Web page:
Such solid bar may have grooves formed on its exterior surface to produce reinforced bar (“rebar”), which is widely used within the construction industry to reinforce poured concrete against the effects of environmental stress. Solid bar with a smooth exterior surface is called “dowel bar”, and is used for highway construction, primarily as a support piece in concrete (for example, as a component of a dowel bar basket assembly. Hollow metal tubing or pipe is used extensively within the utility industry to transmit oil, gas, and water.
Rebar set in concrete can easily corrode over time, which will reduce its effectiveness in reinforcing the concrete. Likewise, piping laid in the ground can corrode over time due to groundwater and acidic materials contained in the soil. Therefore, it is important to render such rebar and piping corrosion-resistant through the application of a protective surface coating. While steel is commonly hot-dip galvanized with molten zinc for heating ducts and storage tanks, or electroplated with chromium for the manufacture of cans and other containers, rebar and piping manufacturers have gravitated towards the use of liquid or powder coatings that may be sprayed onto the rebar or pipe as it travels at high speeds over conveyor lines within the manufacturing plant.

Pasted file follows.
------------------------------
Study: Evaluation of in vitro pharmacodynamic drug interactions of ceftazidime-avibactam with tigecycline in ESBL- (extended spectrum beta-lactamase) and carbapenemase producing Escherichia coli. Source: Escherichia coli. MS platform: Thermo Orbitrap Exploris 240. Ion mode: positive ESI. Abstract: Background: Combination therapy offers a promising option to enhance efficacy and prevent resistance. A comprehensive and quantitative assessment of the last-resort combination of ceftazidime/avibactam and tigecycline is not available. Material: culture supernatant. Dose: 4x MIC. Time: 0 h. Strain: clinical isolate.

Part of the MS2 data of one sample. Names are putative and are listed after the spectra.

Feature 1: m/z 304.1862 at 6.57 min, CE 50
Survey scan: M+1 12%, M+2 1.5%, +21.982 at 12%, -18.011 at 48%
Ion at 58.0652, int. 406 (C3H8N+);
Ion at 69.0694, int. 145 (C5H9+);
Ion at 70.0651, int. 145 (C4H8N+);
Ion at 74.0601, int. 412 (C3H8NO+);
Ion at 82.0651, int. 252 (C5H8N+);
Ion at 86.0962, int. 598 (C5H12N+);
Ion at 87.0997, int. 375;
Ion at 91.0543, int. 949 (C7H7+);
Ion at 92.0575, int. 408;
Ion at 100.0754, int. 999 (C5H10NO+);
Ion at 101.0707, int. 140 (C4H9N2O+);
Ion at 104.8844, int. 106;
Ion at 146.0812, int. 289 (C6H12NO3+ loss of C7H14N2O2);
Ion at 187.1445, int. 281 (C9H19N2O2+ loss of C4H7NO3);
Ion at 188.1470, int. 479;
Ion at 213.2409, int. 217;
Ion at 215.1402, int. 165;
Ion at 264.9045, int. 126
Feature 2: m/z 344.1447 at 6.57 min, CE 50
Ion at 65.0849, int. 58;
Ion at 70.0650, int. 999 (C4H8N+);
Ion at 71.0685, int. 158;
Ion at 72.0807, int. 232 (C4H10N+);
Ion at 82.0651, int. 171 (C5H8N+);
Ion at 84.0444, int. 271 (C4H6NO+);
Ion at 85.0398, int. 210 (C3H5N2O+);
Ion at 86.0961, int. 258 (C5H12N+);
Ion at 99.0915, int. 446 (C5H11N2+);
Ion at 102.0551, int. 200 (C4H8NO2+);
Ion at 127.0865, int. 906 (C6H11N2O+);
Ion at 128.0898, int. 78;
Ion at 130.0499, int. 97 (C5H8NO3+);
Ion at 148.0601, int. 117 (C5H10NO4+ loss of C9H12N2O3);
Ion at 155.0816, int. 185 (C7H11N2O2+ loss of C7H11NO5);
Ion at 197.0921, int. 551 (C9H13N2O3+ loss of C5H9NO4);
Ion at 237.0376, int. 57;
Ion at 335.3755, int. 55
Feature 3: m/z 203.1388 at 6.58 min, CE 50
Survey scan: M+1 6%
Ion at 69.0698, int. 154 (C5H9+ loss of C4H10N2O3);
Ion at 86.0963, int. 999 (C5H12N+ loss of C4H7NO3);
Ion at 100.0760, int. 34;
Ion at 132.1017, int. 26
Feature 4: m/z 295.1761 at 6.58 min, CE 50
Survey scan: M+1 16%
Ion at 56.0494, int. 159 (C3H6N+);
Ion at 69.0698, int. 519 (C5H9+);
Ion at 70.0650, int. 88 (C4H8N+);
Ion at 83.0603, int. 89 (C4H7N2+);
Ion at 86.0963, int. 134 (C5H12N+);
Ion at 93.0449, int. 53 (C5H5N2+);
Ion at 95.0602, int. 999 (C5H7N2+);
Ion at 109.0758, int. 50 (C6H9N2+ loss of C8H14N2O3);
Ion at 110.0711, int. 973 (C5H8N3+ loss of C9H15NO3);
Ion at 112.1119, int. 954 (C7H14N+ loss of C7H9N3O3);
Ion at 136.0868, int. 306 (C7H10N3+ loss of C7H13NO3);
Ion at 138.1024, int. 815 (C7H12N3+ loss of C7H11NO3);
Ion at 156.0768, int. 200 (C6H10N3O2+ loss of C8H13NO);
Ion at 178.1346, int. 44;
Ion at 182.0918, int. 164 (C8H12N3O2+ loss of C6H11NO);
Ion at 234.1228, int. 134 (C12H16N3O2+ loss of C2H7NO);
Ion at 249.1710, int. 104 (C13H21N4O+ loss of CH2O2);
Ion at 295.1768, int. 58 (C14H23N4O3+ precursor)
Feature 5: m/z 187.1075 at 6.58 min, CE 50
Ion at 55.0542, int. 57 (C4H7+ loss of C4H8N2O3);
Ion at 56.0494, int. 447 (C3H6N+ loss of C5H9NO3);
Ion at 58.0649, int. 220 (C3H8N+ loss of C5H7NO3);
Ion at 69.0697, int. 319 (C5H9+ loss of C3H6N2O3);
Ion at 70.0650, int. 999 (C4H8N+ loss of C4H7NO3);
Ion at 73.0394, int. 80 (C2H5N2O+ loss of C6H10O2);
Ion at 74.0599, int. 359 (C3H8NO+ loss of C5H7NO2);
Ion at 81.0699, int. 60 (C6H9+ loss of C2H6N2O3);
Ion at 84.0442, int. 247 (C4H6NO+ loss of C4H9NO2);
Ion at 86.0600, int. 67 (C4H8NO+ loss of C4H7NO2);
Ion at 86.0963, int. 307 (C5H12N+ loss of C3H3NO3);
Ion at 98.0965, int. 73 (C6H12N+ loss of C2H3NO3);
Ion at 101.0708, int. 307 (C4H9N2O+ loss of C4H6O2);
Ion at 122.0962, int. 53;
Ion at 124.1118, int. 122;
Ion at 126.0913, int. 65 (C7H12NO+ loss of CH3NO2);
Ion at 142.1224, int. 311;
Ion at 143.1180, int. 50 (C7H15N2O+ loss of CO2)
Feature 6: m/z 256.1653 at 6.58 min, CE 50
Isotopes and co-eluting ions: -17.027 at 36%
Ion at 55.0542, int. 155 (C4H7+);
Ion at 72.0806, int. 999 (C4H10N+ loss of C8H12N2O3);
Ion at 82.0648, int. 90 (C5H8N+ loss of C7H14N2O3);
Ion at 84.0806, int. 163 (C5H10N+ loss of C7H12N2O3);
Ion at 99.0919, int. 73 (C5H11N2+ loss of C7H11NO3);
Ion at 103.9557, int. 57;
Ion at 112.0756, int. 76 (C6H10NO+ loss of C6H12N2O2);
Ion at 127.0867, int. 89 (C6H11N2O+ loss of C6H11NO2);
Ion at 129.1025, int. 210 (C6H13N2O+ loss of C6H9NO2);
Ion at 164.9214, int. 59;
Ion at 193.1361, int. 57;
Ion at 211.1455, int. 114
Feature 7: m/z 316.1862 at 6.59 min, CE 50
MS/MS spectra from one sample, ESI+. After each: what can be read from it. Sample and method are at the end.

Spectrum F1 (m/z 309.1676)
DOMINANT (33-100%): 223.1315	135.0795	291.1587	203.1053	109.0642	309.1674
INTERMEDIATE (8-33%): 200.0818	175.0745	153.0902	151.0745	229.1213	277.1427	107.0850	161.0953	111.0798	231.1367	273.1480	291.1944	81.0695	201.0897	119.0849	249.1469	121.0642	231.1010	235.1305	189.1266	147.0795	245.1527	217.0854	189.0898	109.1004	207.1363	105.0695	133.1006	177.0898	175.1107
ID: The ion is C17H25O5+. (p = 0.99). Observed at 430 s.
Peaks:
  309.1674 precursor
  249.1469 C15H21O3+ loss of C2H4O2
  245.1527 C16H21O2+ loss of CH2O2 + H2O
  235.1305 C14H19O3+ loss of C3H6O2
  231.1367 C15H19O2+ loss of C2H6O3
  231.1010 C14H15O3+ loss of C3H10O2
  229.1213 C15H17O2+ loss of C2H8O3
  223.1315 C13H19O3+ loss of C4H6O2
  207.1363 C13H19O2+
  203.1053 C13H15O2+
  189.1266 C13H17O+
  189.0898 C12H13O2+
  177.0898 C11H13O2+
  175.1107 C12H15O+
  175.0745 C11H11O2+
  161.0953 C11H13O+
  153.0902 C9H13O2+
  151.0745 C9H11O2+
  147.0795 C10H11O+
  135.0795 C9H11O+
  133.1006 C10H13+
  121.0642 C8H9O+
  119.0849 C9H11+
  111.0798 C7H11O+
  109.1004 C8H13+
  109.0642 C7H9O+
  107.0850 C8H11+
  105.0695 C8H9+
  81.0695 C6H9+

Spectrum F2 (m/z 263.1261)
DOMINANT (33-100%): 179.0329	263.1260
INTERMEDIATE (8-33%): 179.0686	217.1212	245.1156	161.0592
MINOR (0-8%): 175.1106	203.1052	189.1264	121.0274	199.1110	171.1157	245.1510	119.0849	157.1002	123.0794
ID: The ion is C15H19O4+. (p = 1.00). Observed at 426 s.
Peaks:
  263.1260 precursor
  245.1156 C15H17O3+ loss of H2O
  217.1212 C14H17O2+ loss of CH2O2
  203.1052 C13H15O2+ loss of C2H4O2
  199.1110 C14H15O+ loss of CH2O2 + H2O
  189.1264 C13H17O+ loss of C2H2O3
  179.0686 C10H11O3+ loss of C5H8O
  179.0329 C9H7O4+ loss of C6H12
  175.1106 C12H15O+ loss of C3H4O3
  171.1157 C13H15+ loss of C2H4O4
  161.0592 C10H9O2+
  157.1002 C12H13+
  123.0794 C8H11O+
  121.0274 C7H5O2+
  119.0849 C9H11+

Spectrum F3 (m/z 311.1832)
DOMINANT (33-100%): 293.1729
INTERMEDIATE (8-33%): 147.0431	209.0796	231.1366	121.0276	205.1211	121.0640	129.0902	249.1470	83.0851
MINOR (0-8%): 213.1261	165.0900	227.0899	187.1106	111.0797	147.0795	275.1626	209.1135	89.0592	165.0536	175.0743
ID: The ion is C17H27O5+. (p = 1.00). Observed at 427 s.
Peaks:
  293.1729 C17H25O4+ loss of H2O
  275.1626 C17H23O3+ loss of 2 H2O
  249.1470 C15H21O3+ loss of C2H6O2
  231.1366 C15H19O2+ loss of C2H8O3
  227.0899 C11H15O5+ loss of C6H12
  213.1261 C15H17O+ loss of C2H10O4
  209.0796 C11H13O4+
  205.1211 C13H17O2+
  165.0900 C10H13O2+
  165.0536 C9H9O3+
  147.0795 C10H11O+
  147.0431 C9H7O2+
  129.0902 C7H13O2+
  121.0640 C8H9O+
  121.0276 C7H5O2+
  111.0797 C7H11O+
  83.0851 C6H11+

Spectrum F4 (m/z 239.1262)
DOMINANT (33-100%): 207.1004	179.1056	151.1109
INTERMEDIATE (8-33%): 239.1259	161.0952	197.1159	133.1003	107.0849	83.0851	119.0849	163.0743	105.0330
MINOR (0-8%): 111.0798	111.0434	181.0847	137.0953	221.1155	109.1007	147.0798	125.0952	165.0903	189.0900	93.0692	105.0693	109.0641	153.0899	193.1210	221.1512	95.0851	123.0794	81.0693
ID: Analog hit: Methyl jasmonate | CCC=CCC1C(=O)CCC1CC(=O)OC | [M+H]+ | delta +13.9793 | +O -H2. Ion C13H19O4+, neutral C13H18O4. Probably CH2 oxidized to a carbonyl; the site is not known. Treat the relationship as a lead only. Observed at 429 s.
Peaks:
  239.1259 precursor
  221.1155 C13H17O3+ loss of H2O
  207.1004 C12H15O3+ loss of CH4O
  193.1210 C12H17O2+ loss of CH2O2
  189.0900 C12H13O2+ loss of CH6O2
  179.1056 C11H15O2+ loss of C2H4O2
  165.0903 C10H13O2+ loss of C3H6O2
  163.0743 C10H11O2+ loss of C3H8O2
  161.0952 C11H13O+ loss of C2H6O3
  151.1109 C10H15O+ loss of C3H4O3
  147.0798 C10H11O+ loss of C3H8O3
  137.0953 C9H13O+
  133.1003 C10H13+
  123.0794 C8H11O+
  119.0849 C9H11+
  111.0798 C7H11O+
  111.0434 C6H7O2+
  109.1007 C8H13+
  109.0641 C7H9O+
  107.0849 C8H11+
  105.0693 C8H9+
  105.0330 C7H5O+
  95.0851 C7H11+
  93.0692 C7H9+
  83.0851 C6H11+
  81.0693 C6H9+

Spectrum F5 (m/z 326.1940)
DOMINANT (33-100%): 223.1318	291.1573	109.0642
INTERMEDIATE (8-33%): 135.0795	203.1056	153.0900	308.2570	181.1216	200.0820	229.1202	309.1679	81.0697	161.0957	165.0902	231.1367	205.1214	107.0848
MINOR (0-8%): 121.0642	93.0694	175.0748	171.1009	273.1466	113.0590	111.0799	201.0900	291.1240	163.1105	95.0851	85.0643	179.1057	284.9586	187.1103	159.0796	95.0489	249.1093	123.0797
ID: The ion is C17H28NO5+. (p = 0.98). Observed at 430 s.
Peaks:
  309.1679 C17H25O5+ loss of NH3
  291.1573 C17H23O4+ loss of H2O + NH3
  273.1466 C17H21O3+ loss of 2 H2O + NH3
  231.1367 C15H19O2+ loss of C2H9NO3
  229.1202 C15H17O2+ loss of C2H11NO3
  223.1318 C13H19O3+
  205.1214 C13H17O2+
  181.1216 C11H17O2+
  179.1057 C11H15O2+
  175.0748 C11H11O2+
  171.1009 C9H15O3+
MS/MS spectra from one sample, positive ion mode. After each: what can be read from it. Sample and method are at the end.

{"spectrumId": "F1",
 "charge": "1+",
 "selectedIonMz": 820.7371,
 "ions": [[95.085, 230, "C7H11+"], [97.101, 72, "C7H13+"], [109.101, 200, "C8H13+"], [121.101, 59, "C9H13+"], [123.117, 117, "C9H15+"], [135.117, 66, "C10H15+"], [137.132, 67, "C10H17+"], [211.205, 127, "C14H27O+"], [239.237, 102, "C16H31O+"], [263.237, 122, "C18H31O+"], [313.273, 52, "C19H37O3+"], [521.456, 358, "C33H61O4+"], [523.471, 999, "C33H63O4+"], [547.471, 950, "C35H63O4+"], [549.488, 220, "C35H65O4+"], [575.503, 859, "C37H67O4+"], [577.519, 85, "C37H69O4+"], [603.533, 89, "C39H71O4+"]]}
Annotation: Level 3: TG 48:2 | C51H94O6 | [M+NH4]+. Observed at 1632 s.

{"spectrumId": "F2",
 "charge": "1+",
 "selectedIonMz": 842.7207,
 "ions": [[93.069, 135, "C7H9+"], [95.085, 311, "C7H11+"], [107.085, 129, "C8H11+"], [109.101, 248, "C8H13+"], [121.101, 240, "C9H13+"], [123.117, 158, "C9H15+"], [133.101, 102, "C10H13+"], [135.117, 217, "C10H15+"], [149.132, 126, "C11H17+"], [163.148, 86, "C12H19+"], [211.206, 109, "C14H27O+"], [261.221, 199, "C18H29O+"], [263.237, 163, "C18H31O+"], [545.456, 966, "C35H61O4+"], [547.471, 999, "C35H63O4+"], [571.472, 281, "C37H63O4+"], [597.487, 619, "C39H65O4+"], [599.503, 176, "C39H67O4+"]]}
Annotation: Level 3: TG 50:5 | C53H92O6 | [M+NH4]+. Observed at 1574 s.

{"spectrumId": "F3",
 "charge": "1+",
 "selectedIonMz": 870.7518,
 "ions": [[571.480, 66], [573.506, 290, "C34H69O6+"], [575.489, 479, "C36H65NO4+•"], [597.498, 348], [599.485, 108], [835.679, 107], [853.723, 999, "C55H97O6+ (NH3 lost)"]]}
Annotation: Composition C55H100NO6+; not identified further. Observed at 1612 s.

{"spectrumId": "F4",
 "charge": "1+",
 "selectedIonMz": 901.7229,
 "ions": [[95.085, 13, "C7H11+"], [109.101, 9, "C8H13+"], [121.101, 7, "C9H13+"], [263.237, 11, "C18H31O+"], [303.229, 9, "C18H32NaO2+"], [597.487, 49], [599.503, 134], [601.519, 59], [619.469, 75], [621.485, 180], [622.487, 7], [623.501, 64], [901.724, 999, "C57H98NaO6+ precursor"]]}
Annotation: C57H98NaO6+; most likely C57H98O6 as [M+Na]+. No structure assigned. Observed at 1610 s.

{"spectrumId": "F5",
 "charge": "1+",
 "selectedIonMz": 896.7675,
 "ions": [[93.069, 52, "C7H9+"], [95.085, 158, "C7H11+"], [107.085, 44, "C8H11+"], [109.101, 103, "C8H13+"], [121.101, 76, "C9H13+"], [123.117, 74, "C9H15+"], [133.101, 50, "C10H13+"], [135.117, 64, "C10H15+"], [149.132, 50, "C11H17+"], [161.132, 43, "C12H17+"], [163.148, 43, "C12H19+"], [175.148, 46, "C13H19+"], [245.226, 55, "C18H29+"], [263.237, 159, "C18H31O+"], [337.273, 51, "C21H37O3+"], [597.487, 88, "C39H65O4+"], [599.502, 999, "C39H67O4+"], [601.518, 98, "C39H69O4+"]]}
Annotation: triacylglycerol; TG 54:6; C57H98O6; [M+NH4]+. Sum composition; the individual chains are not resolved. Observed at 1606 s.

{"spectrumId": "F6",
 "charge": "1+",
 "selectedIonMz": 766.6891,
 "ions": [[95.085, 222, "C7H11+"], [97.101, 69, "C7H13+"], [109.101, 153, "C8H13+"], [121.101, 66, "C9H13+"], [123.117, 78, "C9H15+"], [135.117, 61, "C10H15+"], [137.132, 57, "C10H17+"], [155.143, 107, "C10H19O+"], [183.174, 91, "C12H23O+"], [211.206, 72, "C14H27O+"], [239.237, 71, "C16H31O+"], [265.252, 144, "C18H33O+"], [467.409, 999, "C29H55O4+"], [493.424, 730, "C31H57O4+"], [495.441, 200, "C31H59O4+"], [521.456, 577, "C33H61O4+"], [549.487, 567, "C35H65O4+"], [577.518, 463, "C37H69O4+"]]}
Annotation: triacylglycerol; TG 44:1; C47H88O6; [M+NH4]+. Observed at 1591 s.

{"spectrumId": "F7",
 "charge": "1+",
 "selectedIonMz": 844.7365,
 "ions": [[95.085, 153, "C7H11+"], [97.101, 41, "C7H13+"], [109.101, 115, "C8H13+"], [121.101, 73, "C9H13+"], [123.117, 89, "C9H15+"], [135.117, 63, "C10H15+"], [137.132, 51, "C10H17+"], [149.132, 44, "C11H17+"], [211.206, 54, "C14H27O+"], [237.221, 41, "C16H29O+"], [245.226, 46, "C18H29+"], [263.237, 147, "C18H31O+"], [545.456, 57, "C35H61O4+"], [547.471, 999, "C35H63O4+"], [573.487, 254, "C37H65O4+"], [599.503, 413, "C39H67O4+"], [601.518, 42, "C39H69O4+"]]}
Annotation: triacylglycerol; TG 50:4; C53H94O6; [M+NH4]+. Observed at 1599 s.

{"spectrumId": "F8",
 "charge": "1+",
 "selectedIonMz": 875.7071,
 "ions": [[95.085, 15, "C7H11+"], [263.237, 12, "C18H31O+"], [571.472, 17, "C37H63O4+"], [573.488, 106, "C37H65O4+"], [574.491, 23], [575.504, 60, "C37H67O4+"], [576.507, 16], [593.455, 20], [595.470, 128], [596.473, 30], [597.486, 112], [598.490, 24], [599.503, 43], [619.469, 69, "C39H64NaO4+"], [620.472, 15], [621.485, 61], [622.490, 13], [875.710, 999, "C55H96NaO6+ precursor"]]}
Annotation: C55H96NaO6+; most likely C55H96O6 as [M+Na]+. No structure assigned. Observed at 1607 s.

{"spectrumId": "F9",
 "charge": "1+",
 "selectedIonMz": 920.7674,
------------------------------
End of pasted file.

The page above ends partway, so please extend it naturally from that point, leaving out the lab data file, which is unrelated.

Flat conveyor belts have been used for a long time by the manufacturing industry to convey products between different work stations within the manufacturing process. Similarly, idle wheels can be used on gravity-type conveyors to support the products as they move along the conveyor line. However, products or boxes can easily fall off a conveyor belt or series of roller wheels, so lateral edges or guide rings are commonly applied to the edges of such conveyor lines to prevent undue lateral movement of the load during transport which could otherwise require the conveyor line to be stopped to retrieve the fallen load. See, e.g., U.S. Pat. No. 4,448,296 issued to Tabler.